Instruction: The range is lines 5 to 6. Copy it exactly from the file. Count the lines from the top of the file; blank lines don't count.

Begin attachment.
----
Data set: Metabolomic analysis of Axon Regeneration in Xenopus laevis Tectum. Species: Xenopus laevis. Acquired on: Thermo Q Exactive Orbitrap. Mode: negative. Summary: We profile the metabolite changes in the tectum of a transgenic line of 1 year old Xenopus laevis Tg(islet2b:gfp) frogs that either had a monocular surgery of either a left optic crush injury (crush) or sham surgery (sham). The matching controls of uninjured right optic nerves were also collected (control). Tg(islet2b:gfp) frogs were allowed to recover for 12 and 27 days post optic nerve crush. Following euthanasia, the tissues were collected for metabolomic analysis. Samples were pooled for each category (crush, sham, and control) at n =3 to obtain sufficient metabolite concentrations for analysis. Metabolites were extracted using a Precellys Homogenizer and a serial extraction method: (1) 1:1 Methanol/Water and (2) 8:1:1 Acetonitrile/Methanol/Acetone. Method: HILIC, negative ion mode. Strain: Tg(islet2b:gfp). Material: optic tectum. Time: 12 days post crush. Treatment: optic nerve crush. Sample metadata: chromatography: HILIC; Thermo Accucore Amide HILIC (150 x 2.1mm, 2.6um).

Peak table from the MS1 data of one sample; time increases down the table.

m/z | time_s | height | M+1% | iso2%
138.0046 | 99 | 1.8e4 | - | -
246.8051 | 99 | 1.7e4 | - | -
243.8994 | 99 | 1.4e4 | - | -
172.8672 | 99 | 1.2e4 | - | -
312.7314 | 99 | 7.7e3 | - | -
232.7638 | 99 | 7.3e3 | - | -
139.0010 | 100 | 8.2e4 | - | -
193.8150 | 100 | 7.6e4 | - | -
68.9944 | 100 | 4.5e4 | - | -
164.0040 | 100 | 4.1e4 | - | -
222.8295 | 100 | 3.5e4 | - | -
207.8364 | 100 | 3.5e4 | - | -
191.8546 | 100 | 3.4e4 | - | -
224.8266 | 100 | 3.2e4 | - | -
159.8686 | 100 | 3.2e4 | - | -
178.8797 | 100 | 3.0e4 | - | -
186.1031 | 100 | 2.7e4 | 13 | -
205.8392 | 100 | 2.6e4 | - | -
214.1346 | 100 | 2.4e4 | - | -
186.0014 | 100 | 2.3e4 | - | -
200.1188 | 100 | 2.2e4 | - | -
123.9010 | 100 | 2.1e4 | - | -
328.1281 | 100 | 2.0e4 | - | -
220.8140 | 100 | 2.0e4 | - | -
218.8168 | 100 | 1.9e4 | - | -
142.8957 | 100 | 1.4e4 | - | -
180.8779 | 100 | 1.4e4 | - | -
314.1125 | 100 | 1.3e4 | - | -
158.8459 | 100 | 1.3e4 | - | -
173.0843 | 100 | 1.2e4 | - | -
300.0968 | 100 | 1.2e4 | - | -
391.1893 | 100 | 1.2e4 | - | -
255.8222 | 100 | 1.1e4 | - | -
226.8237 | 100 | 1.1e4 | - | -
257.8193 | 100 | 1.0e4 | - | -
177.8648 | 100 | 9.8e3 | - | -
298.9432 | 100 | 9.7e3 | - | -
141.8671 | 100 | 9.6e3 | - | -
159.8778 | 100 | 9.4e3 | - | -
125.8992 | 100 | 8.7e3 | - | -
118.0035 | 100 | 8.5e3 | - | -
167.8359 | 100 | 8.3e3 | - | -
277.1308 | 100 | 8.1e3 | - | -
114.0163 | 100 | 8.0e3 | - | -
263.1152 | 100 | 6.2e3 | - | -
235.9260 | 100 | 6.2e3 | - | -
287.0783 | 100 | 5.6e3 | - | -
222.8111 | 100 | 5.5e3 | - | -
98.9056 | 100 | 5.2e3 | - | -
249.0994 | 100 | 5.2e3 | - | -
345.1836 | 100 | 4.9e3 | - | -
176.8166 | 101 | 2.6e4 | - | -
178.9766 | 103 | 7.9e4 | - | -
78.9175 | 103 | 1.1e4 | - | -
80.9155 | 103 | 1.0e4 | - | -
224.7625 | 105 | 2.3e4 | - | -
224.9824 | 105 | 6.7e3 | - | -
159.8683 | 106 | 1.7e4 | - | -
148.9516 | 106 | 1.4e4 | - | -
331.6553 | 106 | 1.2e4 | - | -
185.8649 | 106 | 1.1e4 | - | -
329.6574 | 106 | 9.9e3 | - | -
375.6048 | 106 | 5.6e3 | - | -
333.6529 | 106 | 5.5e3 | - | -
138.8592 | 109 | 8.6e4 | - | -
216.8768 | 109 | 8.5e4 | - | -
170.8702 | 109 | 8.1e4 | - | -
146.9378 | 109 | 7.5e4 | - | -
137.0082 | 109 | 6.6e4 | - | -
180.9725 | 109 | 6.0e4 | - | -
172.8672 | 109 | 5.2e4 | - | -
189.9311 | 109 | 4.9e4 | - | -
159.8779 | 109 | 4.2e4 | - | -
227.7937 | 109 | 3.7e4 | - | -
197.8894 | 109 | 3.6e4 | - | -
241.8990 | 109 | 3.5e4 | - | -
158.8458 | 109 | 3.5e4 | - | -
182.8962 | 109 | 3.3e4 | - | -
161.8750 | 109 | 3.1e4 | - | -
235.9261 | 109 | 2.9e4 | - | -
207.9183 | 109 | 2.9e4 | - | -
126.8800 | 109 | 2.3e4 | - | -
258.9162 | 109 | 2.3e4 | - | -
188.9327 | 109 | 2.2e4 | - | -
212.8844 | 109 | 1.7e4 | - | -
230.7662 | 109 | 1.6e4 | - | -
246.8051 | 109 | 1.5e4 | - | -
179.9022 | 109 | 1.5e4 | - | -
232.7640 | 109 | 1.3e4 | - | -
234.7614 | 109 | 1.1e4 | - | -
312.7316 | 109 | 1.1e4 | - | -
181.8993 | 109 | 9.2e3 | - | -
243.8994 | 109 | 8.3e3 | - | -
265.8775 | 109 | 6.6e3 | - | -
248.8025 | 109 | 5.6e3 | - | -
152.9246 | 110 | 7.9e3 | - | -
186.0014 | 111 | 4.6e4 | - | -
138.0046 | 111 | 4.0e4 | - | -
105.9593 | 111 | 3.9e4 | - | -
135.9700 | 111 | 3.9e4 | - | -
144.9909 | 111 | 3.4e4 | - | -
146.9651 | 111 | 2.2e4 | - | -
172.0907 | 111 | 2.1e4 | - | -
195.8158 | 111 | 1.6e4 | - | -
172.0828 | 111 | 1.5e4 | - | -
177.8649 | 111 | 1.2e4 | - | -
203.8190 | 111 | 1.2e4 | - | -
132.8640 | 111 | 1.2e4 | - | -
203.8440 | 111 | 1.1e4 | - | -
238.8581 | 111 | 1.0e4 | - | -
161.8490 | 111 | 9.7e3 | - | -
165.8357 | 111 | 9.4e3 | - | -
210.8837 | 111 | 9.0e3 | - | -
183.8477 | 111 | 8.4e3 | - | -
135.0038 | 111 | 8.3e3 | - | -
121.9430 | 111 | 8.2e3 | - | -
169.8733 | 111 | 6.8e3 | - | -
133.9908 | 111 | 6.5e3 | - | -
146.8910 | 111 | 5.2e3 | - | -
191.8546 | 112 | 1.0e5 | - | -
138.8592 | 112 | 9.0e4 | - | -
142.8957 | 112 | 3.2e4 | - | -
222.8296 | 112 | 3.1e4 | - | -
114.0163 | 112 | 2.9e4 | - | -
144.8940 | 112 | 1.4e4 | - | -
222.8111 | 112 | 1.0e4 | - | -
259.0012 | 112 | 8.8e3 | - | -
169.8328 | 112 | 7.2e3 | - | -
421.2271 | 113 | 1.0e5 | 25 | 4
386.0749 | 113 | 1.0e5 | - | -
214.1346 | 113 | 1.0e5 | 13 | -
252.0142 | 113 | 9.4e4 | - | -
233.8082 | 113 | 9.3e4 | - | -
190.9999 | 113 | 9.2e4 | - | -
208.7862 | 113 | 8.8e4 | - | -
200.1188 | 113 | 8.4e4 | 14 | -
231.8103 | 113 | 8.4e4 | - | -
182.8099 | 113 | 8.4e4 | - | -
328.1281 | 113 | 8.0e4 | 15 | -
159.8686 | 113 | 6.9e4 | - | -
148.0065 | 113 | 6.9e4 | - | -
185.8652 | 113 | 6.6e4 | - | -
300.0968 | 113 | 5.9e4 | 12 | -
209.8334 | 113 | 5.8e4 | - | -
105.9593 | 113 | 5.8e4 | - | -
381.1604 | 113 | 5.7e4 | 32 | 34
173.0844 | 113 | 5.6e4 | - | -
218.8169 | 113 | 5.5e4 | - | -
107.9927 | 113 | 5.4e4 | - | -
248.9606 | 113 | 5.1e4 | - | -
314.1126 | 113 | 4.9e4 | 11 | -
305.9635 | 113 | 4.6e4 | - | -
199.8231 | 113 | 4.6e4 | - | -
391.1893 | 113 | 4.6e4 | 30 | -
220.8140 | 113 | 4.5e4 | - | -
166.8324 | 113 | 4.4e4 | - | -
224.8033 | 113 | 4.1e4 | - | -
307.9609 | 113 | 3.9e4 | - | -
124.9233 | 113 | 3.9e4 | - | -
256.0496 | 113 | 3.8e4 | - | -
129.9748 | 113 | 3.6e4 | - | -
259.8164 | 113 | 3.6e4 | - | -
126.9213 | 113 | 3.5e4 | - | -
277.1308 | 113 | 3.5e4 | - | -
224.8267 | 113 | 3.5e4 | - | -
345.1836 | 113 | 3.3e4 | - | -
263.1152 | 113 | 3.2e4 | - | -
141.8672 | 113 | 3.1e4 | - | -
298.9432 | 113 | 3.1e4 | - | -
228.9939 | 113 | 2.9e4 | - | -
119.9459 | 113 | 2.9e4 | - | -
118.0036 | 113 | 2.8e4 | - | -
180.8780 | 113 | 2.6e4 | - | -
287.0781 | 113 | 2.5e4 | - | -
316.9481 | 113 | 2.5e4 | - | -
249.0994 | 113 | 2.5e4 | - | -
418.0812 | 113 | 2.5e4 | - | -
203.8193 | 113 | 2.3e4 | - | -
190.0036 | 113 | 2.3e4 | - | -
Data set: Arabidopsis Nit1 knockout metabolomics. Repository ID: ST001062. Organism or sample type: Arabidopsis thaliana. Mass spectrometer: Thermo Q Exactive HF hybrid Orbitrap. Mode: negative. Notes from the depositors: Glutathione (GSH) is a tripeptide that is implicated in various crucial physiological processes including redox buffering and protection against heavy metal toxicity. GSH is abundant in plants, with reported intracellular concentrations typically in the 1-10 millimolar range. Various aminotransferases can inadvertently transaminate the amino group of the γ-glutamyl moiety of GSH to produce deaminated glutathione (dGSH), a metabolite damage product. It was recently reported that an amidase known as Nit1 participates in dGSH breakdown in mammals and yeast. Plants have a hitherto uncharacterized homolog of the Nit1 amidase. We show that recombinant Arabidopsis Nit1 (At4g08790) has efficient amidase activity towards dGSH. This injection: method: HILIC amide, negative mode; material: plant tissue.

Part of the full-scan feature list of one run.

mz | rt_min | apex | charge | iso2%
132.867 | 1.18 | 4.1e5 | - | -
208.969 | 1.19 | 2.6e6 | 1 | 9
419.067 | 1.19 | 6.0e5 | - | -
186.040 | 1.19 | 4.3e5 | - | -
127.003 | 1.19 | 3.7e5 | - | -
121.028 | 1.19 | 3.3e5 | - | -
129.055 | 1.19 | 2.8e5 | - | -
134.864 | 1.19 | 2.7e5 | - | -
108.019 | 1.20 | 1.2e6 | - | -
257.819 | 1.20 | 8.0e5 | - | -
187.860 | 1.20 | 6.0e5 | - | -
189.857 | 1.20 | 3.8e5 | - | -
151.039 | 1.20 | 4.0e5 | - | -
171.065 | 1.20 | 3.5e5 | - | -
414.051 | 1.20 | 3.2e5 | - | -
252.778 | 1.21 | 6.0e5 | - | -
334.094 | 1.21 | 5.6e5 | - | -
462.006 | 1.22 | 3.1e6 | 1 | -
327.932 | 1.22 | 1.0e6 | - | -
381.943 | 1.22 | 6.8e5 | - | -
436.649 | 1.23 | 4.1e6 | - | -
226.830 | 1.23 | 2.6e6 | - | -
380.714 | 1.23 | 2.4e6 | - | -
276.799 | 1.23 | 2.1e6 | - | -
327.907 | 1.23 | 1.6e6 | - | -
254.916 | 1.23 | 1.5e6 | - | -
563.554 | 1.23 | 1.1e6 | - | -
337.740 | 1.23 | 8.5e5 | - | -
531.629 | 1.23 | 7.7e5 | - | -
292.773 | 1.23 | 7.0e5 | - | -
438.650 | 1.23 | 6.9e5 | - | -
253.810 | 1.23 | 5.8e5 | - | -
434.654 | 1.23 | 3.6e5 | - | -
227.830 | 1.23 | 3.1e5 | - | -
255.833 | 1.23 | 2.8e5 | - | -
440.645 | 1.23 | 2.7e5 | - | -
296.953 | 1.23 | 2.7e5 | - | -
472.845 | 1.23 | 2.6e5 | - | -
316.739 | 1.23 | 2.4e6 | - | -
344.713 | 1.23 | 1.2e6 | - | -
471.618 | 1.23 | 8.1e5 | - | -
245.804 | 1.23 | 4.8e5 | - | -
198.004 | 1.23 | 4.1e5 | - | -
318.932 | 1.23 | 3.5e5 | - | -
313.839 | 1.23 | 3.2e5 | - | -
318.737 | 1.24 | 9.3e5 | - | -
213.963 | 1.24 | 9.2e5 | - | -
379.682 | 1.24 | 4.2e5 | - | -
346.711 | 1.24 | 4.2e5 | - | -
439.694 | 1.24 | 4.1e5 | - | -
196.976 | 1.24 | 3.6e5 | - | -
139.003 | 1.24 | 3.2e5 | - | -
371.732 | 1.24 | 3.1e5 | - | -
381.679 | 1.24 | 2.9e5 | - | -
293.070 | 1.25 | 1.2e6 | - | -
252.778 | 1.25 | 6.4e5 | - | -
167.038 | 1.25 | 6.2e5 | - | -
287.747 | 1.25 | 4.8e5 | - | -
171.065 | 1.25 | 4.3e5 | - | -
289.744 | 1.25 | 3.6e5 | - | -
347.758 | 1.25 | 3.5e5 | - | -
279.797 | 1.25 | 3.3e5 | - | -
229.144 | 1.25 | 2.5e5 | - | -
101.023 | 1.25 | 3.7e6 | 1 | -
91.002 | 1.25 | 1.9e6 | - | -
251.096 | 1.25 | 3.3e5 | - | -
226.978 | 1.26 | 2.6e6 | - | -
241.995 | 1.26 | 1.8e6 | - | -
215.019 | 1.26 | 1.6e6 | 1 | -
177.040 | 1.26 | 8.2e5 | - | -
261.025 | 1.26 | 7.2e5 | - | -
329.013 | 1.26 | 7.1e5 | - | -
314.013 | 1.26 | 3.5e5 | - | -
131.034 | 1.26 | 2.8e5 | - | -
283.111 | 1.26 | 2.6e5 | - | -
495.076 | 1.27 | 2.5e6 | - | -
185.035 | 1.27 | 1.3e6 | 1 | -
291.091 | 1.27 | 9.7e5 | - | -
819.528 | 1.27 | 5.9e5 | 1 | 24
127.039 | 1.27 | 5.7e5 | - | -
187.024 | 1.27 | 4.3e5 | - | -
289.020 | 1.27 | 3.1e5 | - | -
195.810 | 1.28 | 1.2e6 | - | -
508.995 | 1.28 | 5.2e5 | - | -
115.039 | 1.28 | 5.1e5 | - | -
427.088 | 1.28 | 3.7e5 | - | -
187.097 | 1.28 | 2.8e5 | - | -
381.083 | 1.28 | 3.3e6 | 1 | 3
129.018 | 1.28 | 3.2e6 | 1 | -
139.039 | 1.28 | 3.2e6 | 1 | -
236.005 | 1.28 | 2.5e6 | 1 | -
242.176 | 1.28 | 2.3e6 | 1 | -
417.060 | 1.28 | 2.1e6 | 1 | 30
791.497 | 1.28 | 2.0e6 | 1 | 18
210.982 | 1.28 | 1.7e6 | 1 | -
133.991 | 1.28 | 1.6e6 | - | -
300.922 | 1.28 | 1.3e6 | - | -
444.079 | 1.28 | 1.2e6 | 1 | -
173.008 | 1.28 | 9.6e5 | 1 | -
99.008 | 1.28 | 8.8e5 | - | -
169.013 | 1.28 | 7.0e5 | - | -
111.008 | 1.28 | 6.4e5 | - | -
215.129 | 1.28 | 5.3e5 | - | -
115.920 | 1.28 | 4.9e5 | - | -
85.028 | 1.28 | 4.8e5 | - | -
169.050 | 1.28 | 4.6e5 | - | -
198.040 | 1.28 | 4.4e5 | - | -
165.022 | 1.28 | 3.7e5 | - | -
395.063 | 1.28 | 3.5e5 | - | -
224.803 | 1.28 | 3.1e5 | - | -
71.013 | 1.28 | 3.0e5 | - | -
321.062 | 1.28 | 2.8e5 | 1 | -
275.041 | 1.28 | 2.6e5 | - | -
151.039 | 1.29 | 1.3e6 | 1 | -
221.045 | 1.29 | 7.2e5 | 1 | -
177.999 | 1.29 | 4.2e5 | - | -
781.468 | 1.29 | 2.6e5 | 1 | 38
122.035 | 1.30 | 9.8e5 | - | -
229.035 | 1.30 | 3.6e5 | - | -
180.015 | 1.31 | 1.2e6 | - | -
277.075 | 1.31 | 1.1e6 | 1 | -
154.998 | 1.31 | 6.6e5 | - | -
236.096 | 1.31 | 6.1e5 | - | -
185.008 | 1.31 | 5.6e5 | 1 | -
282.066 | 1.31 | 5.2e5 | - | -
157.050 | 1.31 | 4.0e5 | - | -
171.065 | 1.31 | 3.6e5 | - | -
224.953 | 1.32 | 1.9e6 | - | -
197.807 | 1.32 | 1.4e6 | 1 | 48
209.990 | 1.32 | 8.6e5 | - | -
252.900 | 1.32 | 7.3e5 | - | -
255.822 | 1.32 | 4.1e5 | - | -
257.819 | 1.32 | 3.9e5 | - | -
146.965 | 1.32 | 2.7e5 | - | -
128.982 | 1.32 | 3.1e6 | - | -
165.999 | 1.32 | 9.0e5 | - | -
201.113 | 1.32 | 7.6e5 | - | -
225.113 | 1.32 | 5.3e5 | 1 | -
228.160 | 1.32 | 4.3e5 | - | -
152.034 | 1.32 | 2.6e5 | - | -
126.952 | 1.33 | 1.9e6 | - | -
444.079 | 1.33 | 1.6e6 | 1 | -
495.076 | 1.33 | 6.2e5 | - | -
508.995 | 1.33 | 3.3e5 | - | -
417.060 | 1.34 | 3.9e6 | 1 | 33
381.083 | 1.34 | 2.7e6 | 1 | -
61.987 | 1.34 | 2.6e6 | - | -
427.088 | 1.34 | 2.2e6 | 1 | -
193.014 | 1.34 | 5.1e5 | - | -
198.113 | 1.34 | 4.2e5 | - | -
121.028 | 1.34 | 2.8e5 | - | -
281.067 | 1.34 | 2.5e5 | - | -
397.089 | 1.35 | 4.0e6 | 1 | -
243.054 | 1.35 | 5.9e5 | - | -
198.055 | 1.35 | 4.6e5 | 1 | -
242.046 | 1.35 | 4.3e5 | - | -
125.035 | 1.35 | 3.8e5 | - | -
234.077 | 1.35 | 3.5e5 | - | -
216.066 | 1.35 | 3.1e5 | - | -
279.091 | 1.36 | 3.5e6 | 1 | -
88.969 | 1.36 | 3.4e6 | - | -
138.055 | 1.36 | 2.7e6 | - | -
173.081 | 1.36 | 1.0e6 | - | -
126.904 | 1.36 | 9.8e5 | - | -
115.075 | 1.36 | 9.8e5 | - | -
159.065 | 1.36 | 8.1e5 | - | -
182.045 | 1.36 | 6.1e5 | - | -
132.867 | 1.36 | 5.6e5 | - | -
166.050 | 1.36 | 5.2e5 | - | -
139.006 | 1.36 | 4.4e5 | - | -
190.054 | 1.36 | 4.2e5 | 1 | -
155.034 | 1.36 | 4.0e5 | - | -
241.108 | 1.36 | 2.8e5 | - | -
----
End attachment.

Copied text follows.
246.8051 | 99 | 1.7e4 | - | -
243.8994 | 99 | 1.4e4 | - | -